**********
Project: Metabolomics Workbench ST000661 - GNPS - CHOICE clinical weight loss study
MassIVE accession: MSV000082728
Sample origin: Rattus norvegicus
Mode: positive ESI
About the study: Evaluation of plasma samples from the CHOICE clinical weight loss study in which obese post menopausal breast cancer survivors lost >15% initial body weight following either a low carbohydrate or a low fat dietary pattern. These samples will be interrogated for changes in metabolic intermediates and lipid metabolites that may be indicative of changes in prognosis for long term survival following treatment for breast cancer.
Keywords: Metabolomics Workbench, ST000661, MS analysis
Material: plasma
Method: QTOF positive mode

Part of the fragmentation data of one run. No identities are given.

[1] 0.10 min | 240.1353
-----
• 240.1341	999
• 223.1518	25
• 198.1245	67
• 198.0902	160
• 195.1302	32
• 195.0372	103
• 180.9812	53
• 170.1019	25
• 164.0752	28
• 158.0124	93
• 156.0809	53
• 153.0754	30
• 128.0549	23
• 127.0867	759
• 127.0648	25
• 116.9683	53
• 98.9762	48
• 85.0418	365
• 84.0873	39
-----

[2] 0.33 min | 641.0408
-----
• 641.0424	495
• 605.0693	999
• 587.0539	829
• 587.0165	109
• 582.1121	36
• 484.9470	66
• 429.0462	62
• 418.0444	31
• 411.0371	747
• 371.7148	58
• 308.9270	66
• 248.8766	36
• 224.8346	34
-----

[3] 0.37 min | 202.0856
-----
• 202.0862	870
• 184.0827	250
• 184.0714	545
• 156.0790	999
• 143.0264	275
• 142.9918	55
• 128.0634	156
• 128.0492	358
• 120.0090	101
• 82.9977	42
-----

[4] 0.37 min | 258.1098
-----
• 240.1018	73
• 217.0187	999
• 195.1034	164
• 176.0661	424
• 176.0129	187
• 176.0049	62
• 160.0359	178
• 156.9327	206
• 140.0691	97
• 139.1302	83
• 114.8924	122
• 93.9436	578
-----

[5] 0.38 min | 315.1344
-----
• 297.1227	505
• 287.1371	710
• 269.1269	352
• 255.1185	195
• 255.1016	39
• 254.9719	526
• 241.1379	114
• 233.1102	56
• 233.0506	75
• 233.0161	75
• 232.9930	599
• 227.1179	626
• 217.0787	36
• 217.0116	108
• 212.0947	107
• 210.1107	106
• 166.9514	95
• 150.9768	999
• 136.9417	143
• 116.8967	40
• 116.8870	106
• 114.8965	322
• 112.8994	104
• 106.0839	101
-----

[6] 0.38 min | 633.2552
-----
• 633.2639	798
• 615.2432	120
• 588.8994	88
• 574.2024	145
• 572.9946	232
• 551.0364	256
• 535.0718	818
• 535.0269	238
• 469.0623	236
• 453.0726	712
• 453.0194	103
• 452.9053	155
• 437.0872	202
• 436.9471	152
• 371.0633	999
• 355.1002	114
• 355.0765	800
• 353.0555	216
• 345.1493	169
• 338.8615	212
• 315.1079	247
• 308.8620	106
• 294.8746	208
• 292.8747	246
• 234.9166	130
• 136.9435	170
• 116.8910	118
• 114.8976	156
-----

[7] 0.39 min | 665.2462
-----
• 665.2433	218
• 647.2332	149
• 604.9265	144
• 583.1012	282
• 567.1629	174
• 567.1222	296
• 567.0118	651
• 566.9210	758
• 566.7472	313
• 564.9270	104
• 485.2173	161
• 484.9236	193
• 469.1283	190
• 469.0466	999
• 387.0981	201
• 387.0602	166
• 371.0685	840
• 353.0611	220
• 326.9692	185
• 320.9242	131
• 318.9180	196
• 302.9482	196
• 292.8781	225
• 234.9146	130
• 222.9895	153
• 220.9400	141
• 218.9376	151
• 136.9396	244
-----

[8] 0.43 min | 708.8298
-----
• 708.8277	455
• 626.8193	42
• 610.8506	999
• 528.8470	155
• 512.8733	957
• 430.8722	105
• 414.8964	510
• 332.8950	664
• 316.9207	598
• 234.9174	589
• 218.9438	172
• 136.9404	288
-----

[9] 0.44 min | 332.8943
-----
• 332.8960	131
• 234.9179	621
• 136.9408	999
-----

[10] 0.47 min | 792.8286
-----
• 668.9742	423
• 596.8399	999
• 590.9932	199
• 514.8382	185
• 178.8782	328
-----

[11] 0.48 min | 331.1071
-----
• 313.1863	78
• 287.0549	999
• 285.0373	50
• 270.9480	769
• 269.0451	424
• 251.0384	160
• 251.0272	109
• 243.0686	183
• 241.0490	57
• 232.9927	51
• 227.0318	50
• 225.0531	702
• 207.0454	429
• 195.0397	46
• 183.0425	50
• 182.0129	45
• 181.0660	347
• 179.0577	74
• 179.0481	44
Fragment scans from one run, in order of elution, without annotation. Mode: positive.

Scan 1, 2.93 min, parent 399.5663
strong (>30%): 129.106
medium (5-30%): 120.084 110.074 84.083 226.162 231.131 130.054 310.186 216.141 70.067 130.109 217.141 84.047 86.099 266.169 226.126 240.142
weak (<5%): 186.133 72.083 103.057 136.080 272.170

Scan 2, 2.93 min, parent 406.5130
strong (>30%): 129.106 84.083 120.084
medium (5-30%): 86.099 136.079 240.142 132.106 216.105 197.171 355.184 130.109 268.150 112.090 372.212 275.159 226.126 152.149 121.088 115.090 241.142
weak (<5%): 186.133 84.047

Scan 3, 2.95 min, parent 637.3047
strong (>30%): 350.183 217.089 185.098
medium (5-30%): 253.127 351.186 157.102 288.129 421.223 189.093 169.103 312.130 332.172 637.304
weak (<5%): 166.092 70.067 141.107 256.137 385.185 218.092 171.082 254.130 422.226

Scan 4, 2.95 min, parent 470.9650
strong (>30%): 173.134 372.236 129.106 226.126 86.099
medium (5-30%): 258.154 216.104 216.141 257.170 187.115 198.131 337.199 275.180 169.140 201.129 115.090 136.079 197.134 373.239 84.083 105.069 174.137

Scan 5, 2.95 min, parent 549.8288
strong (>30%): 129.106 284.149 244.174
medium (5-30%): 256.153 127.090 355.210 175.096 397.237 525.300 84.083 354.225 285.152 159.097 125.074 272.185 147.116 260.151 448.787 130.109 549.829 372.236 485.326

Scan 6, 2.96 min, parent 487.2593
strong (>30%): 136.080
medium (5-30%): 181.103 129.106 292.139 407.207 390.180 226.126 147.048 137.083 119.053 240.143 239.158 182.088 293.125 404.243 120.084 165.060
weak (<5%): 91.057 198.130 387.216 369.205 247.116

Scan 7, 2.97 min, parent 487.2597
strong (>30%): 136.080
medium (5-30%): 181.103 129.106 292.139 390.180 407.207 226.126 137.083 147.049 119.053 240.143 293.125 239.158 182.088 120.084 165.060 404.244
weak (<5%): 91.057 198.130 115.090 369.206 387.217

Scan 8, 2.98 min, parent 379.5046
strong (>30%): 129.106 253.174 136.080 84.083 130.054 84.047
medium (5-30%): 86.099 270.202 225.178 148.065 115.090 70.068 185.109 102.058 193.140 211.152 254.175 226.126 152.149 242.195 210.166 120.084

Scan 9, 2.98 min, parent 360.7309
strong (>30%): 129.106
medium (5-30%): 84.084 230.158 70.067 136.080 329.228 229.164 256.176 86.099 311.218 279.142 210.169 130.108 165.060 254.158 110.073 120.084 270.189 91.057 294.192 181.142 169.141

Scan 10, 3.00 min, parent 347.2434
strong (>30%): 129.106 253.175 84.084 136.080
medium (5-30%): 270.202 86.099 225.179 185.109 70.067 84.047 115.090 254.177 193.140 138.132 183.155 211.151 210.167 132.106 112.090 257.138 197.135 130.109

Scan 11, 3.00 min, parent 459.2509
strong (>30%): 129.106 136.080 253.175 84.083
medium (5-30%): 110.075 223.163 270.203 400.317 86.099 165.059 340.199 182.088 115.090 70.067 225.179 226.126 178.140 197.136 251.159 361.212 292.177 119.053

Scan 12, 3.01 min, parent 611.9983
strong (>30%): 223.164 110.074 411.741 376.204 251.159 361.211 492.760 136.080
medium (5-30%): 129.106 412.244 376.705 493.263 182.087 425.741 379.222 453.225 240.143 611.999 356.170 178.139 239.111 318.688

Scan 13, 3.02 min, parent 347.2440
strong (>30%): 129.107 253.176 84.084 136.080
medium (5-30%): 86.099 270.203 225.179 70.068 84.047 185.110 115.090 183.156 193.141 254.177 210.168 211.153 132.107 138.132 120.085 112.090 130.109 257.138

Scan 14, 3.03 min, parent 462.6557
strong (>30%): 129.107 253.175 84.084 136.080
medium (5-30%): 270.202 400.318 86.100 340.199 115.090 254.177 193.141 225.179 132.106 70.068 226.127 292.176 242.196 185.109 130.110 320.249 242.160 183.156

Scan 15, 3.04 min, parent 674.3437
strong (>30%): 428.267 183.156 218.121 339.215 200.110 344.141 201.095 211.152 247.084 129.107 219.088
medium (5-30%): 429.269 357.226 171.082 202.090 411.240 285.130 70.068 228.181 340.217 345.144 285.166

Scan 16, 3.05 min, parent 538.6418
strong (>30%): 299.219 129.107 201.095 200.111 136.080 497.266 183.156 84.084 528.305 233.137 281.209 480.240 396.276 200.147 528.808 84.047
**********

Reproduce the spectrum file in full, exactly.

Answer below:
Project: Metabolomics Workbench ST000661 - GNPS - CHOICE clinical weight loss study
MassIVE accession: MSV000082728
Sample origin: Rattus norvegicus
Mode: positive ESI
About the study: Evaluation of plasma samples from the CHOICE clinical weight loss study in which obese post menopausal breast cancer survivors lost >15% initial body weight following either a low carbohydrate or a low fat dietary pattern. These samples will be interrogated for changes in metabolic intermediates and lipid metabolites that may be indicative of changes in prognosis for long term survival following treatment for breast cancer.
Keywords: Metabolomics Workbench, ST000661, MS analysis
Material: plasma
Method: QTOF positive mode

Part of the fragmentation data of one run. No identities are given.

[1] 0.10 min | 240.1353
-----
• 240.1341	999
• 223.1518	25
• 198.1245	67
• 198.0902	160
• 195.1302	32
• 195.0372	103
• 180.9812	53
• 170.1019	25
• 164.0752	28
• 158.0124	93
• 156.0809	53
• 153.0754	30
• 128.0549	23
• 127.0867	759
• 127.0648	25
• 116.9683	53
• 98.9762	48
• 85.0418	365
• 84.0873	39
-----

[2] 0.33 min | 641.0408
-----
• 641.0424	495
• 605.0693	999
• 587.0539	829
• 587.0165	109
• 582.1121	36
• 484.9470	66
• 429.0462	62
• 418.0444	31
• 411.0371	747
• 371.7148	58
• 308.9270	66
• 248.8766	36
• 224.8346	34
-----

[3] 0.37 min | 202.0856
-----
• 202.0862	870
• 184.0827	250
• 184.0714	545
• 156.0790	999
• 143.0264	275
• 142.9918	55
• 128.0634	156
• 128.0492	358
• 120.0090	101
• 82.9977	42
-----

[4] 0.37 min | 258.1098
-----
• 240.1018	73
• 217.0187	999
• 195.1034	164
• 176.0661	424
• 176.0129	187
• 176.0049	62
• 160.0359	178
• 156.9327	206
• 140.0691	97
• 139.1302	83
• 114.8924	122
• 93.9436	578
-----

[5] 0.38 min | 315.1344
-----
• 297.1227	505
• 287.1371	710
• 269.1269	352
• 255.1185	195
• 255.1016	39
• 254.9719	526
• 241.1379	114
• 233.1102	56
• 233.0506	75
• 233.0161	75
• 232.9930	599
• 227.1179	626
• 217.0787	36
• 217.0116	108
• 212.0947	107
• 210.1107	106
• 166.9514	95
• 150.9768	999
• 136.9417	143
• 116.8967	40
• 116.8870	106
• 114.8965	322
• 112.8994	104
• 106.0839	101
-----

[6] 0.38 min | 633.2552
-----
• 633.2639	798
• 615.2432	120
• 588.8994	88
• 574.2024	145
• 572.9946	232
• 551.0364	256
• 535.0718	818
• 535.0269	238
• 469.0623	236
• 453.0726	712
• 453.0194	103
• 452.9053	155
• 437.0872	202
• 436.9471	152
• 371.0633	999
• 355.1002	114
• 355.0765	800
• 353.0555	216
• 345.1493	169
• 338.8615	212
• 315.1079	247
• 308.8620	106
• 294.8746	208
• 292.8747	246
• 234.9166	130
• 136.9435	170
• 116.8910	118
• 114.8976	156
-----

[7] 0.39 min | 665.2462
-----
• 665.2433	218
• 647.2332	149
• 604.9265	144
• 583.1012	282
• 567.1629	174
• 567.1222	296
• 567.0118	651
• 566.9210	758
• 566.7472	313
• 564.9270	104
• 485.2173	161
• 484.9236	193
• 469.1283	190
• 469.0466	999
• 387.0981	201
• 387.0602	166
• 371.0685	840
• 353.0611	220
• 326.9692	185
• 320.9242	131
• 318.9180	196
• 302.9482	196
• 292.8781	225
• 234.9146	130
• 222.9895	153
• 220.9400	141
• 218.9376	151
• 136.9396	244
-----

[8] 0.43 min | 708.8298
-----
• 708.8277	455
• 626.8193	42
• 610.8506	999
• 528.8470	155
• 512.8733	957
• 430.8722	105
• 414.8964	510
• 332.8950	664
• 316.9207	598
• 234.9174	589
• 218.9438	172
• 136.9404	288
-----

[9] 0.44 min | 332.8943
-----
• 332.8960	131
• 234.9179	621
• 136.9408	999
-----

[10] 0.47 min | 792.8286
-----
• 668.9742	423
• 596.8399	999
• 590.9932	199
• 514.8382	185
• 178.8782	328
-----

[11] 0.48 min | 331.1071
-----
• 313.1863	78
• 287.0549	999
• 285.0373	50
• 270.9480	769
• 269.0451	424
• 251.0384	160
• 251.0272	109
• 243.0686	183
• 241.0490	57
• 232.9927	51
• 227.0318	50
• 225.0531	702
• 207.0454	429
• 195.0397	46
• 183.0425	50
• 182.0129	45
• 181.0660	347
• 179.0577	74
• 179.0481	44
Fragment scans from one run, in order of elution, without annotation. Mode: positive.

Scan 1, 2.93 min, parent 399.5663
strong (>30%): 129.106
medium (5-30%): 120.084 110.074 84.083 226.162 231.131 130.054 310.186 216.141 70.067 130.109 217.141 84.047 86.099 266.169 226.126 240.142
weak (<5%): 186.133 72.083 103.057 136.080 272.170

Scan 2, 2.93 min, parent 406.5130
strong (>30%): 129.106 84.083 120.084
medium (5-30%): 86.099 136.079 240.142 132.106 216.105 197.171 355.184 130.109 268.150 112.090 372.212 275.159 226.126 152.149 121.088 115.090 241.142
weak (<5%): 186.133 84.047

Scan 3, 2.95 min, parent 637.3047
strong (>30%): 350.183 217.089 185.098
medium (5-30%): 253.127 351.186 157.102 288.129 421.223 189.093 169.103 312.130 332.172 637.304
weak (<5%): 166.092 70.067 141.107 256.137 385.185 218.092 171.082 254.130 422.226

Scan 4, 2.95 min, parent 470.9650
strong (>30%): 173.134 372.236 129.106 226.126 86.099
medium (5-30%): 258.154 216.104 216.141 257.170 187.115 198.131 337.199 275.180 169.140 201.129 115.090 136.079 197.134 373.239 84.083 105.069 174.137

Scan 5, 2.95 min, parent 549.8288
strong (>30%): 129.106 284.149 244.174
medium (5-30%): 256.153 127.090 355.210 175.096 397.237 525.300 84.083 354.225 285.152 159.097 125.074 272.185 147.116 260.151 448.787 130.109 549.829 372.236 485.326

Scan 6, 2.96 min, parent 487.2593
strong (>30%): 136.080
medium (5-30%): 181.103 129.106 292.139 407.207 390.180 226.126 147.048 137.083 119.053 240.143 239.158 182.088 293.125 404.243 120.084 165.060
weak (<5%): 91.057 198.130 387.216 369.205 247.116

Scan 7, 2.97 min, parent 487.2597
strong (>30%): 136.080
medium (5-30%): 181.103 129.106 292.139 390.180 407.207 226.126 137.083 147.049 119.053 240.143 293.125 239.158 182.088 120.084 165.060 404.244
weak (<5%): 91.057 198.130 115.090 369.206 387.217

Scan 8, 2.98 min, parent 379.5046
strong (>30%): 129.106 253.174 136.080 84.083 130.054 84.047
medium (5-30%): 86.099 270.202 225.178 148.065 115.090 70.068 185.109 102.058 193.140 211.152 254.175 226.126 152.149 242.195 210.166 120.084

Scan 9, 2.98 min, parent 360.7309
strong (>30%): 129.106
medium (5-30%): 84.084 230.158 70.067 136.080 329.228 229.164 256.176 86.099 311.218 279.142 210.169 130.108 165.060 254.158 110.073 120.084 270.189 91.057 294.192 181.142 169.141

Scan 10, 3.00 min, parent 347.2434
strong (>30%): 129.106 253.175 84.084 136.080
medium (5-30%): 270.202 86.099 225.179 185.109 70.067 84.047 115.090 254.177 193.140 138.132 183.155 211.151 210.167 132.106 112.090 257.138 197.135 130.109

Scan 11, 3.00 min, parent 459.2509
strong (>30%): 129.106 136.080 253.175 84.083
medium (5-30%): 110.075 223.163 270.203 400.317 86.099 165.059 340.199 182.088 115.090 70.067 225.179 226.126 178.140 197.136 251.159 361.212 292.177 119.053

Scan 12, 3.01 min, parent 611.9983
strong (>30%): 223.164 110.074 411.741 376.204 251.159 361.211 492.760 136.080
medium (5-30%): 129.106 412.244 376.705 493.263 182.087 425.741 379.222 453.225 240.143 611.999 356.170 178.139 239.111 318.688

Scan 13, 3.02 min, parent 347.2440
strong (>30%): 129.107 253.176 84.084 136.080
medium (5-30%): 86.099 270.203 225.179 70.068 84.047 185.110 115.090 183.156 193.141 254.177 210.168 211.153 132.107 138.132 120.085 112.090 130.109 257.138

Scan 14, 3.03 min, parent 462.6557
strong (>30%): 129.107 253.175 84.084 136.080
medium (5-30%): 270.202 400.318 86.100 340.199 115.090 254.177 193.141 225.179 132.106 70.068 226.127 292.176 242.196 185.109 130.110 320.249 242.160 183.156

Scan 15, 3.04 min, parent 674.3437
strong (>30%): 428.267 183.156 218.121 339.215 200.110 344.141 201.095 211.152 247.084 129.107 219.088
medium (5-30%): 429.269 357.226 171.082 202.090 411.240 285.130 70.068 228.181 340.217 345.144 285.166

Scan 16, 3.05 min, parent 538.6418
strong (>30%): 299.219 129.107 201.095 200.111 136.080 497.266 183.156 84.084 528.305 233.137 281.209 480.240 396.276 200.147 528.808 84.047